NTSB Identification: IAD03LA022.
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Accident occurred Wednesday, December 04, 2002 in Leeds, MA
Probable Cause Approval Date: 08/26/2003
Aircraft: Cessna 172H, registration: N2706L
Injuries: 2 Minor.

NTSB investigators may not have traveled in support of this investigation and used data provided by various sources to prepare this aircraft accident report.

The student pilot performed the preflight inspection, by the checklist, and under the supervision of the flight instructor, for the dual instructional flight. He checked the fuel gauges and looked in the tanks, but he did not "stick" the tanks and confirm the exact fuel quantity. He estimated that each tank was about "three-quarters" full. Fuel samples drained from the wings and the fuel strainer were absent of water and debris. The student pilot performed the engine start, run-up procedures, and before-takeoff checks, and all indications were normal. He then flew out to the local training area and performed steep turns. The flight instructor noted some minor deficiencies in the student's technique, and demonstrated the use of pitch and power to smooth the maneuver. They then transitioned to minimum-controllable-airspeed maneuvers, then to power-off stalls. During a stall recovery, the flight instructor noticed a reduction in engine power. He adjusted the throttle, mixture, and carburetor heat controls but the engine stopped producing power, and the propeller stopped completely. During the subsequent descent, the flight instructor contacted air traffic control, declared an emergency, and selected a field for the night forced landing. The airplane struck trees prior to the field, descended to the ground, nosed over, and came to rest inverted. There was only a faint odor of fuel and no evidence of fuel spillage at the scene. There was also no evidence of fuel in either fuel tank. Examination of the engine revealed no anomalies.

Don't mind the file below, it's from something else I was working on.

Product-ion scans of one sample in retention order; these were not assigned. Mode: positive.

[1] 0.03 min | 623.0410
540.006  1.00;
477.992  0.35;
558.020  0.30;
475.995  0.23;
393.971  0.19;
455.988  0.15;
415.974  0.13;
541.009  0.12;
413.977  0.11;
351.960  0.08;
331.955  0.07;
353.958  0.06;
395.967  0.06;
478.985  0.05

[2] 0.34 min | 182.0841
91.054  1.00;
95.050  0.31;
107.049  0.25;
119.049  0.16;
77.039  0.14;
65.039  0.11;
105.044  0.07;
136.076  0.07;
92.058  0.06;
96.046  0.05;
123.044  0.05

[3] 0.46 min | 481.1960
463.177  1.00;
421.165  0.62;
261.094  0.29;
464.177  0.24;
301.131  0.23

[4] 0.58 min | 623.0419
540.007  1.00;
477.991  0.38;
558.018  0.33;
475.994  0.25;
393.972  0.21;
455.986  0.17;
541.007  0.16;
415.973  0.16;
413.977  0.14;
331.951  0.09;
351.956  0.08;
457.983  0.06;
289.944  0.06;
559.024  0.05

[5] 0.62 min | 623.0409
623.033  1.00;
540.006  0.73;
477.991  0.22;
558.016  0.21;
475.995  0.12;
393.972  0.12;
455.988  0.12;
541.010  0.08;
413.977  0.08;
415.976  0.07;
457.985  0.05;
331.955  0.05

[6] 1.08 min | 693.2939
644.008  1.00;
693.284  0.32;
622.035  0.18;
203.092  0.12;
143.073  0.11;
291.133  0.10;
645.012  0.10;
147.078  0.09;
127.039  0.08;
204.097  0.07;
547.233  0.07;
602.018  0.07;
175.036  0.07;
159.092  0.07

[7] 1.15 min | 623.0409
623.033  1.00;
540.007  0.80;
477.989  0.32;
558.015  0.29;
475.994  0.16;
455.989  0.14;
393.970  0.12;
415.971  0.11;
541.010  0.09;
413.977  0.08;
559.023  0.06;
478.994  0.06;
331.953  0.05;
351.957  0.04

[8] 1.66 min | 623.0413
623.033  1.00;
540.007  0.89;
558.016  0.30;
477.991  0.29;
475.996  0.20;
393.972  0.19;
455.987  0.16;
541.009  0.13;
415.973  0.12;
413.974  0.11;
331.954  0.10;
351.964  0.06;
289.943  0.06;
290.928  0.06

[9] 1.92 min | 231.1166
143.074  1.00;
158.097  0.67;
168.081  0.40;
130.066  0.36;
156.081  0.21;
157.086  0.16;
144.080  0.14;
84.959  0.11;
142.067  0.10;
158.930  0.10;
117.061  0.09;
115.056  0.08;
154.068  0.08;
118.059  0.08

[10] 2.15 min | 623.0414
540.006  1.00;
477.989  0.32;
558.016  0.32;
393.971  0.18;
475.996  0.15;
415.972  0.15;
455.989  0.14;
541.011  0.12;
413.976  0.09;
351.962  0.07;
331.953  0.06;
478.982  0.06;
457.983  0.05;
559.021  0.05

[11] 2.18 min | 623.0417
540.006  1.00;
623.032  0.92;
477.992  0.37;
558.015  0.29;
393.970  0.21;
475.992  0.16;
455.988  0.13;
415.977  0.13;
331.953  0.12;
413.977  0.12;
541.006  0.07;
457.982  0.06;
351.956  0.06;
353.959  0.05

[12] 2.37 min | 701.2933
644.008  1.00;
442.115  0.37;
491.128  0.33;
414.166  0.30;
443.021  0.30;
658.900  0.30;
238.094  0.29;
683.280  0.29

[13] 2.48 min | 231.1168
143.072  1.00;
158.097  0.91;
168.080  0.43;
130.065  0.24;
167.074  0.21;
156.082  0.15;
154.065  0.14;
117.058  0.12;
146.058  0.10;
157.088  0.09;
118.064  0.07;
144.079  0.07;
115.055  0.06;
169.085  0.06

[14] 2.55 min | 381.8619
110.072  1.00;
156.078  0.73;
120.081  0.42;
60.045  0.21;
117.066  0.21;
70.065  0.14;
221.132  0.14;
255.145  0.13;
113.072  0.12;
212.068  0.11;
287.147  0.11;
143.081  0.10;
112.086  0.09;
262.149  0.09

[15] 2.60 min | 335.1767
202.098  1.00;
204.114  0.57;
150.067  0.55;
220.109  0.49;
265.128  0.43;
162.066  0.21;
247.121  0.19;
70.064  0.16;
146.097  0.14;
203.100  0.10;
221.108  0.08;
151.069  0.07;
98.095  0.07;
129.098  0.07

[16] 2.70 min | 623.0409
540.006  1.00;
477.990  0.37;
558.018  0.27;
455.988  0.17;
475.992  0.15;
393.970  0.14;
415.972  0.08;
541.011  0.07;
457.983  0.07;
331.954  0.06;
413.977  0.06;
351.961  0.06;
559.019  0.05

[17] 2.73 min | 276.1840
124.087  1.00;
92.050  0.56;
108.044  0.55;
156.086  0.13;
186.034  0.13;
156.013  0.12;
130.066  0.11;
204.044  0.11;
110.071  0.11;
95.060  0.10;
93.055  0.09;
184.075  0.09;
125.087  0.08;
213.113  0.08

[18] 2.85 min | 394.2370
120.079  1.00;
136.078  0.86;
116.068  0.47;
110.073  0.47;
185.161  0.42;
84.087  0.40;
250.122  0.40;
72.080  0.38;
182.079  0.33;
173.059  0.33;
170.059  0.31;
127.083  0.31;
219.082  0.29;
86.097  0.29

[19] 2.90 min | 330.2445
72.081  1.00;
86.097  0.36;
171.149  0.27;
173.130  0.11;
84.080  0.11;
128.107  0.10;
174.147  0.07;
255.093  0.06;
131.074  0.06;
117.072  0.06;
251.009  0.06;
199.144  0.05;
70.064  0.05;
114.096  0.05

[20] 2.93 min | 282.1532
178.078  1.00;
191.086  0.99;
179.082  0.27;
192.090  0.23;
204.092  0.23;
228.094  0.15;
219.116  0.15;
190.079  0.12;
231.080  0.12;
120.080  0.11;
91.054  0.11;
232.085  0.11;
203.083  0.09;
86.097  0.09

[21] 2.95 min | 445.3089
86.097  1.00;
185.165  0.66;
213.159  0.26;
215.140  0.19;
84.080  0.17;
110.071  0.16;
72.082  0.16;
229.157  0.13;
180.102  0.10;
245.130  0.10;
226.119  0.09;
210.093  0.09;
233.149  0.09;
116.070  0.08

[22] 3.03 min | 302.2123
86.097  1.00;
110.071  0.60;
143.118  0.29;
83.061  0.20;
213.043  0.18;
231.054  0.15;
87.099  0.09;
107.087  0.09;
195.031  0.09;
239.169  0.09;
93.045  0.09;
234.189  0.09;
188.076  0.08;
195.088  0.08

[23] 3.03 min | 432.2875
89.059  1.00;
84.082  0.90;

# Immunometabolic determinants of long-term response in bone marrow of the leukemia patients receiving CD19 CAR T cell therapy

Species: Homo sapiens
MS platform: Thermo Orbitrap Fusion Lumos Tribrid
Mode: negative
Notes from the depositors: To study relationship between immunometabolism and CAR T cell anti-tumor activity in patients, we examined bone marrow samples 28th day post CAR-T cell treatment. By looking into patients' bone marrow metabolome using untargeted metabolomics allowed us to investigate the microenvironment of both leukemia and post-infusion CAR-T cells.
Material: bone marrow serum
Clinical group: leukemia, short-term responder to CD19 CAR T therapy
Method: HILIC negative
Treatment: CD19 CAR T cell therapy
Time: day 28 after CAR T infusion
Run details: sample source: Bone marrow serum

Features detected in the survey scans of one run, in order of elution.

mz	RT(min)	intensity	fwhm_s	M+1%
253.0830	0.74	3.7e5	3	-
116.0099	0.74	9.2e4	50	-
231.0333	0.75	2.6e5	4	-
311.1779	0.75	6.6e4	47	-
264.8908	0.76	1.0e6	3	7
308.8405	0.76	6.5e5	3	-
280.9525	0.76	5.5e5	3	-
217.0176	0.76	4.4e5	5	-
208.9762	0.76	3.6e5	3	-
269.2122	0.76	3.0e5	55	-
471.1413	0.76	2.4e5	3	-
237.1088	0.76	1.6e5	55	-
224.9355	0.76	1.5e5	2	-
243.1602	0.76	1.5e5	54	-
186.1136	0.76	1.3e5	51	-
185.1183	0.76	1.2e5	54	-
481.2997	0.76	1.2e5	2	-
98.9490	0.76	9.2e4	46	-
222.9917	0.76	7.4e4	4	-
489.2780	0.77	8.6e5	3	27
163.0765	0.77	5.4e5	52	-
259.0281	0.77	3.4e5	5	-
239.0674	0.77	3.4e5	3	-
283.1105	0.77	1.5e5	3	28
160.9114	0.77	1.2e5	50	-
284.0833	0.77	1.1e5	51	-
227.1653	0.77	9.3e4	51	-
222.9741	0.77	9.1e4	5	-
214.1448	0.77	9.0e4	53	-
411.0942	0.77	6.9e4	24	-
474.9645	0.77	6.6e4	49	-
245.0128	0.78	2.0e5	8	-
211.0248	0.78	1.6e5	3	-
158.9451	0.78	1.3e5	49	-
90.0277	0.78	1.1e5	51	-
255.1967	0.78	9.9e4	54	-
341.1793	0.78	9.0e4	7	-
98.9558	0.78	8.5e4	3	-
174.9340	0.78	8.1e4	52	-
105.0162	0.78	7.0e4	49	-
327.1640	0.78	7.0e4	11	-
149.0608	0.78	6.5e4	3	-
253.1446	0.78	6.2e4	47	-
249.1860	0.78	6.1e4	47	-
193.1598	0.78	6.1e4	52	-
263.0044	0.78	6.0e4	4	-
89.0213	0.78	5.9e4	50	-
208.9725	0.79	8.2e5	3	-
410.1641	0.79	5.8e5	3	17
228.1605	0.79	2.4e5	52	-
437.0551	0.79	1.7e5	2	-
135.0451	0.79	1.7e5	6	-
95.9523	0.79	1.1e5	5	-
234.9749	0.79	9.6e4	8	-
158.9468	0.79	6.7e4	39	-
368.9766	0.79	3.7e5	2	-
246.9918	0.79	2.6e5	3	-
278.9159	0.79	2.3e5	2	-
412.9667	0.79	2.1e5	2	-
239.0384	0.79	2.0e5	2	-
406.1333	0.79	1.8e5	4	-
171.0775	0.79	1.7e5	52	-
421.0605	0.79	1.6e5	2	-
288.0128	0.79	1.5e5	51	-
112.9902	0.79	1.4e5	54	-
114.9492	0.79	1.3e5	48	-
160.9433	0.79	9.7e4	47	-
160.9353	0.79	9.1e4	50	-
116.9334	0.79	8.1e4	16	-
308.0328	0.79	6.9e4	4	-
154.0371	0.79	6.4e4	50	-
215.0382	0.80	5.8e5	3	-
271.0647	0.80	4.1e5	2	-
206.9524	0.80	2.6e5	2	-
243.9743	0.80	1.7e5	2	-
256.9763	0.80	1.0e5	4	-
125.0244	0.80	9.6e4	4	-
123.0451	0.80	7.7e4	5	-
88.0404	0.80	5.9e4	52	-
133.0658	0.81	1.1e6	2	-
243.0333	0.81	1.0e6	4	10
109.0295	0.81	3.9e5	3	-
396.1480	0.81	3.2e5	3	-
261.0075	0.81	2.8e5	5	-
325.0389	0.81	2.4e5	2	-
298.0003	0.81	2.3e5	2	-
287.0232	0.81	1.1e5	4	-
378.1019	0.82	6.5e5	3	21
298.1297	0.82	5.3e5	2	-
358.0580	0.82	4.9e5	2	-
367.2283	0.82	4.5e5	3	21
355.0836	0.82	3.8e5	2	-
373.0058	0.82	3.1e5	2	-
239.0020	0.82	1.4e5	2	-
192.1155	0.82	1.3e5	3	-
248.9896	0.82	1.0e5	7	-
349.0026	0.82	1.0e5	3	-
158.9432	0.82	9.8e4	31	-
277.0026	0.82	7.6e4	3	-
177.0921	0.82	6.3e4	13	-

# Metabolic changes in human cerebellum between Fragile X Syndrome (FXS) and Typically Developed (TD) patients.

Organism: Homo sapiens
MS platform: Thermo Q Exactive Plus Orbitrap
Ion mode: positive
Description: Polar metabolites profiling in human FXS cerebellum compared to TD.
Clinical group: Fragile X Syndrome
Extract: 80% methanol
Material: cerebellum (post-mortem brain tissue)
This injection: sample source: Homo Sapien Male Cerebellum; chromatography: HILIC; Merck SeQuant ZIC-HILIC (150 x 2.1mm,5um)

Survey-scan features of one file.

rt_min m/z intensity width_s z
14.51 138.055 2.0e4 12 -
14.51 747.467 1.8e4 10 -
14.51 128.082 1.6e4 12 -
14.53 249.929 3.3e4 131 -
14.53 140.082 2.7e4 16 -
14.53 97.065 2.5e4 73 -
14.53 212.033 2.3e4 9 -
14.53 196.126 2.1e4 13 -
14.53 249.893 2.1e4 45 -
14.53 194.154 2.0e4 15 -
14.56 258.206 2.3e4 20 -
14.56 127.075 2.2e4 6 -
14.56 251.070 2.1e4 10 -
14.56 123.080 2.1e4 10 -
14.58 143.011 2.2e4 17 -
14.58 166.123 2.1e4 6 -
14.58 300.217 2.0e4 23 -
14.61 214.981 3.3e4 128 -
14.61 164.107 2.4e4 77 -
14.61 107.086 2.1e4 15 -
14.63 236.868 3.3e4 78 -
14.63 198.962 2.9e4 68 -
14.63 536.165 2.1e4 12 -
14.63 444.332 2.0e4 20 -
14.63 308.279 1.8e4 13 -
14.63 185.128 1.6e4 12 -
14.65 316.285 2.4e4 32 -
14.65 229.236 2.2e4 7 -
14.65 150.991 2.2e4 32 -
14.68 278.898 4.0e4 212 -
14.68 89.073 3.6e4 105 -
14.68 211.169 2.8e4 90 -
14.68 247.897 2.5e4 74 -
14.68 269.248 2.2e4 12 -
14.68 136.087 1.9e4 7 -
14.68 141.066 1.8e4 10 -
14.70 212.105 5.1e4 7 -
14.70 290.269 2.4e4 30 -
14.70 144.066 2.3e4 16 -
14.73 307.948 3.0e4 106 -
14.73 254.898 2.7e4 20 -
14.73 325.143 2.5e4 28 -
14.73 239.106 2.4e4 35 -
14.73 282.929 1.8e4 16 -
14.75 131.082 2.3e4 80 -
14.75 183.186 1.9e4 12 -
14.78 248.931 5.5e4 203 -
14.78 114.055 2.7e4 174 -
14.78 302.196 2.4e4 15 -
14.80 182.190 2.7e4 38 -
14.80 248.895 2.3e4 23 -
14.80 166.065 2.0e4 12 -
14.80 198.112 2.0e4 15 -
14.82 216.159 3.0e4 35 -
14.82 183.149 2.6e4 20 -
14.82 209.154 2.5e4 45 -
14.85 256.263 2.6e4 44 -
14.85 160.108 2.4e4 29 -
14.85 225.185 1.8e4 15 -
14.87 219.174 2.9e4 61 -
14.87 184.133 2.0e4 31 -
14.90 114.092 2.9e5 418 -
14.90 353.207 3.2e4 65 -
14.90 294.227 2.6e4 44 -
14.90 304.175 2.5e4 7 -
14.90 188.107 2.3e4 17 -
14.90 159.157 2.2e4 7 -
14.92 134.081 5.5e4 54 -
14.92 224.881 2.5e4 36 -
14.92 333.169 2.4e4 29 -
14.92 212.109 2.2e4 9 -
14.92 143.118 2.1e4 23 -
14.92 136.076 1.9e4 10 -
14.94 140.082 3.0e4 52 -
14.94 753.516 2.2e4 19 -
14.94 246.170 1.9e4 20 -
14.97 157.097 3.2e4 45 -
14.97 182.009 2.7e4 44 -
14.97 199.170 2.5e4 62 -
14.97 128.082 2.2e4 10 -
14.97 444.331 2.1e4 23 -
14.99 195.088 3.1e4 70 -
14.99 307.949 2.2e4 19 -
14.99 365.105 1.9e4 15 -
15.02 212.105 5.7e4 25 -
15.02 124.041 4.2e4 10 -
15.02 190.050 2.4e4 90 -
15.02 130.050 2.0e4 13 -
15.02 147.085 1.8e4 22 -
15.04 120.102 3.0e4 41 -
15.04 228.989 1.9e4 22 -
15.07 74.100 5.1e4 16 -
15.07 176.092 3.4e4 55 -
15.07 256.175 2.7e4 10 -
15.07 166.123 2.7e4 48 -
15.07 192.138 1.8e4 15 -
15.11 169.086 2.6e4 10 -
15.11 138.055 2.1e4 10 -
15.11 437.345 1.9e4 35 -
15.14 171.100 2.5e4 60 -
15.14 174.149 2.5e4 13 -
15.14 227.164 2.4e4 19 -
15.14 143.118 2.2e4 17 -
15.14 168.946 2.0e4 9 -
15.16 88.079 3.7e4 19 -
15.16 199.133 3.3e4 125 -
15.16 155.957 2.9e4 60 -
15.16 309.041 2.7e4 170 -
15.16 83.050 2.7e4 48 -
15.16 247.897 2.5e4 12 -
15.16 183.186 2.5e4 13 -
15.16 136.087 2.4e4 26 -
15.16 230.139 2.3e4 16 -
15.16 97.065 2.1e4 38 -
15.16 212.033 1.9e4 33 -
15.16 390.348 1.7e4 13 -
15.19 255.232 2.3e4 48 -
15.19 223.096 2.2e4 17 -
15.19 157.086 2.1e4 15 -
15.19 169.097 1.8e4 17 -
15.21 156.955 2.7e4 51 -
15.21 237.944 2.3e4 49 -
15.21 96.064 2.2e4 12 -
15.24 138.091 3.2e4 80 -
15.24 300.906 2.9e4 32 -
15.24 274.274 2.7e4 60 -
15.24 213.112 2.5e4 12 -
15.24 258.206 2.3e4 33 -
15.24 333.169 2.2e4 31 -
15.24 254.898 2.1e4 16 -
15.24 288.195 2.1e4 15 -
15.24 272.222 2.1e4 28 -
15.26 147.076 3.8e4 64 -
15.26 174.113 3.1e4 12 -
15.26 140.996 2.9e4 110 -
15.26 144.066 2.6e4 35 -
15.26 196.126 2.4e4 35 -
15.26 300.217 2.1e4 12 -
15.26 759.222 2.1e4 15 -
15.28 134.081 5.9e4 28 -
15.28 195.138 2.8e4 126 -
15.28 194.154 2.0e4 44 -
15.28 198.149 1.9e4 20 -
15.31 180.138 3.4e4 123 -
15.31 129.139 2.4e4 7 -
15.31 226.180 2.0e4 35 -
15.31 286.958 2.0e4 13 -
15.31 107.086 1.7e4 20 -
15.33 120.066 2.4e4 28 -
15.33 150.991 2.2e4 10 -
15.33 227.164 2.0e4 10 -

The National Transportation Safety Board determines the probable cause(s) of this accident to be:

The flight instructor's failure to ensure adequate fuel onboard, which resulted in fuel exhaustion and a total loss of engine power.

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